Review – Field Commander: Napoleon from Dan Verssen Games

Review – Field Commander: Napoleon from Dan Verssen Games

Designer – Dan Verssen

Art – Aaron Anderson, Wan Chiu, Jacques Louis-David, Miguel Santos, Dan Verssen

Sometimes words simply fail to express just how good game is for me but I will give it a go. This is one of those rare times when I feel compelled right up front to tell you that I LOVE Field Commander: Napoleon.

As a long standing war gamer, I’ve played loads of great games over the years and some not so great. I have never lost my love for war gaming and will probably always have it as my first love so of course I am biased here. Nevertheless, I only have so much time and space and war games being what they usually are, rather complex and time consuming beasts, I have to be selective as to which games I want to keep and come back to rather than trade, sell or otherwise. An even rarer war game, although not as rare as in previous years is the solitaire war game and I’m always interested in these as  my face to face time is limited.

So Dan Verssen graciously sent me a copy of his newest game so I could do a review and boy am I glad he did and excited to spread the word!

I was quite late in the day in registering Dan Verssen Games on my radar as Dan has published a number of other games and this is the 3rd in his Field Commander solitaire series, the earlier games being, Field Commander: Alexander and Field Commander: Rommel.

Field Commander: Napoleon is a game covering Napoleon’s campaigns and grand is it’s scope. The first thing you notice is that the game box is pretty heavy. It comes with a bunch of stuff including –

7 (count-em…) 11″x17″ full color mounted maps!

6 Counter sheets with gorgeous full color , double-sized thick counters representing mostly military formations and information chits – all double sided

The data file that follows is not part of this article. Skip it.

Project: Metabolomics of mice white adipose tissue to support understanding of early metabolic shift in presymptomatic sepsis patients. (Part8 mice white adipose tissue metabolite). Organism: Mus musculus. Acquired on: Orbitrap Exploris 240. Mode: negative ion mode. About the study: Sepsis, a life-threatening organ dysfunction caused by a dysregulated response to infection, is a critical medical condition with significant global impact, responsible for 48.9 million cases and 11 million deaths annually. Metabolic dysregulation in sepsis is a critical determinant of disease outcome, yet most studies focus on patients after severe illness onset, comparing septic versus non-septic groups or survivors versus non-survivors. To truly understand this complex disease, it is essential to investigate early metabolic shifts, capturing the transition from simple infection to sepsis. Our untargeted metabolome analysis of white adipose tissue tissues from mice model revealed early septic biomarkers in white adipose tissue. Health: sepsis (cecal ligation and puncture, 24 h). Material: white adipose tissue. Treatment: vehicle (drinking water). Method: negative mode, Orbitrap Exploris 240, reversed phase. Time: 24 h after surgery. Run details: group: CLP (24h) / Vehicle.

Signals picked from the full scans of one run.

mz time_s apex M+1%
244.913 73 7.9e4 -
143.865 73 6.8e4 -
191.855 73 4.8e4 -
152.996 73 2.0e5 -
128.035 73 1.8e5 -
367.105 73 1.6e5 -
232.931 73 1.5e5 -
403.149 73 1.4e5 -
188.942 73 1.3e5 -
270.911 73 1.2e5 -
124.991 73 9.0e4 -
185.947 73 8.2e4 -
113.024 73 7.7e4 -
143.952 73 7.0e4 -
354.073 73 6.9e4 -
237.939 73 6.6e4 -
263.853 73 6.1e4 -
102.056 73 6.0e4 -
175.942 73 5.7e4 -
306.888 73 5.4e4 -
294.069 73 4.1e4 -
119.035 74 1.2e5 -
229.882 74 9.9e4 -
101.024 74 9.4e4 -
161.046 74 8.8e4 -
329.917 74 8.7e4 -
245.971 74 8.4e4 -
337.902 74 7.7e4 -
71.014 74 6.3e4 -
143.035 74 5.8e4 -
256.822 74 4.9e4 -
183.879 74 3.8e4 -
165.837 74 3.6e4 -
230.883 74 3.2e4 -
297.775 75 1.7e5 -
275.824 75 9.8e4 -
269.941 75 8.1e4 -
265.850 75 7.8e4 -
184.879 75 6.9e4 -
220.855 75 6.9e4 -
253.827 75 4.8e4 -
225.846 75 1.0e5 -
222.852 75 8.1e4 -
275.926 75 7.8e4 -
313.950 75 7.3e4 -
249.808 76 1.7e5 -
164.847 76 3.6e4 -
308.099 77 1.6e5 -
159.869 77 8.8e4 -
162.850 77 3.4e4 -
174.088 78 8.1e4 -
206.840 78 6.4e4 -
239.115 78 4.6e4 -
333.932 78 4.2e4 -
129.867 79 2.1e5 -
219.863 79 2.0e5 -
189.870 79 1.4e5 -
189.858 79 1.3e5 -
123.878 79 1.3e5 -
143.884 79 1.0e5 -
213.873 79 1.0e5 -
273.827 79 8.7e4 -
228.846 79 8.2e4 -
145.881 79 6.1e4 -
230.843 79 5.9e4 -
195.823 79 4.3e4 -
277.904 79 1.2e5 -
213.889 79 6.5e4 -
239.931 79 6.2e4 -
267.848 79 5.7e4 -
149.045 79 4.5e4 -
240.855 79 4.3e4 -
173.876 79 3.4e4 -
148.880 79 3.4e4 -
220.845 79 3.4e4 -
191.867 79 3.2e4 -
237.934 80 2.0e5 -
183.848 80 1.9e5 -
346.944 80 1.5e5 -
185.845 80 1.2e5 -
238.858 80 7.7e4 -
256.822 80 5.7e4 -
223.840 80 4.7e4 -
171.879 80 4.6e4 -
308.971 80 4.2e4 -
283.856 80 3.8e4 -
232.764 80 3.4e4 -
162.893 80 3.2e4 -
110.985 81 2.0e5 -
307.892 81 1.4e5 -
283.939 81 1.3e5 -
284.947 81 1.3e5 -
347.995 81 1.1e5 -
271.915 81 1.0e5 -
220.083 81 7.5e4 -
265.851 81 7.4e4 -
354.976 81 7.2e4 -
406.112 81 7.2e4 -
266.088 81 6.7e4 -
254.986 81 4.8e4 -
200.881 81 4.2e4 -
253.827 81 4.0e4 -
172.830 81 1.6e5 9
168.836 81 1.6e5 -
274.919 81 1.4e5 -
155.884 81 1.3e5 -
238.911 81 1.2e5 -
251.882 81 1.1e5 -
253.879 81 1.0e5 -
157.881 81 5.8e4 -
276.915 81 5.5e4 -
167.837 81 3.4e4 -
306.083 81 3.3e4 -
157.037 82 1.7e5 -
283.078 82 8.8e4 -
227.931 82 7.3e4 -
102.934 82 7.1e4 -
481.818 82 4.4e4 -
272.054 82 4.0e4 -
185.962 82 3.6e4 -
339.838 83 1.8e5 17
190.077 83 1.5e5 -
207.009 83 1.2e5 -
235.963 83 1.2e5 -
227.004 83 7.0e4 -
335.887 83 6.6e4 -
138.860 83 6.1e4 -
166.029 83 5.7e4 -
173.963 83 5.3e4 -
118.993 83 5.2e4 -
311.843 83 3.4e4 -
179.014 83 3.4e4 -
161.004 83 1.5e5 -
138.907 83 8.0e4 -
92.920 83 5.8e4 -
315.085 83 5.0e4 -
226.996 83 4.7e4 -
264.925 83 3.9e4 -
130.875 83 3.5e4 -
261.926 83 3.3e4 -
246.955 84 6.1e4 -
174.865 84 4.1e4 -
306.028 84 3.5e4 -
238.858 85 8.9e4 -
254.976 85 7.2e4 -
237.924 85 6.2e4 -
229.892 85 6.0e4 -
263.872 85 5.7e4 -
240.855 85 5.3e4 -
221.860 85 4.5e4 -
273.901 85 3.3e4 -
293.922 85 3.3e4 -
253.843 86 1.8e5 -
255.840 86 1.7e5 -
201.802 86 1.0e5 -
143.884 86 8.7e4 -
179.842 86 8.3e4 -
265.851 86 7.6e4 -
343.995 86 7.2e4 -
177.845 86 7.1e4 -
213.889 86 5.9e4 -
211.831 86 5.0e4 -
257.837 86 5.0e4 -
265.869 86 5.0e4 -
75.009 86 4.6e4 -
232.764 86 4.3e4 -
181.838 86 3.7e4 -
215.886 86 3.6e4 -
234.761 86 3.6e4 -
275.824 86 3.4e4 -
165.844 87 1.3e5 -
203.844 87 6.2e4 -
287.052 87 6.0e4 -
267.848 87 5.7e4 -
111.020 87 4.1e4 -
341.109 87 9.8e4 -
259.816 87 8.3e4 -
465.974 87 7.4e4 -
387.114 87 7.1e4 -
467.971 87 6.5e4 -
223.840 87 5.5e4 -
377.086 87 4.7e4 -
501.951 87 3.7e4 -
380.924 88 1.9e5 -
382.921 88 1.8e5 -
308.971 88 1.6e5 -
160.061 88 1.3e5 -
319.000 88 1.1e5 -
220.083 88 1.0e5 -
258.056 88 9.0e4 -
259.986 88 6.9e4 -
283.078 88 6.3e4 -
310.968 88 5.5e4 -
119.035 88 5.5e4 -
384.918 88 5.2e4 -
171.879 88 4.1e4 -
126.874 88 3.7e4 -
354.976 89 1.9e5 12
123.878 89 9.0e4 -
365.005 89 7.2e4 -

1 10-sided die

1 Battlefield sheet

1 Player help sheet (probably a good idea to laminate this as it gets a lot of use)

1 Player log sheet

A full color rule book 23 pages

The artwork is simply gorgeous. The information clear and nicely set-out. A feast of color and lush quality.  This is a beautiful game. It oozes quality and as you handle and see the components, you will see that Dan has raised the bar for quality in war game production. The rulebook is nicely laid out, clearly written and interestingly, much easier to digest than I expected. Solitaire games can sometimes be onerous to digest as you are playing through a system but Dan seems to me to have just enough detail, without overkill. The material is a pleasure to read.

In the game you can play any of 11 Napoleonic campaigns, each one using the core system but unique in the problems Napoleon is faced with, the objectives to be achieved and the forces engaged. Loads of playability value comes in the package.

The lovely maps are set out with area movement regions clearly indicating the key cities or named after key battles. Key information charts on the maps lay out the relevant forces engaged, objectives, supplies and Battle Plans as well as standard charts for Special rules, Resupply and Sequence of play. All very nicely laid out with effective use of space. Great graphics design here.

The counters for the Mobile Forces include Infantry, Cavalry and Artillery for each individual campaign. There are Static Forces as well including Garrisons and Fortifications. The double-sized counters are nicely laid out, look great and have all the necessary information as follows: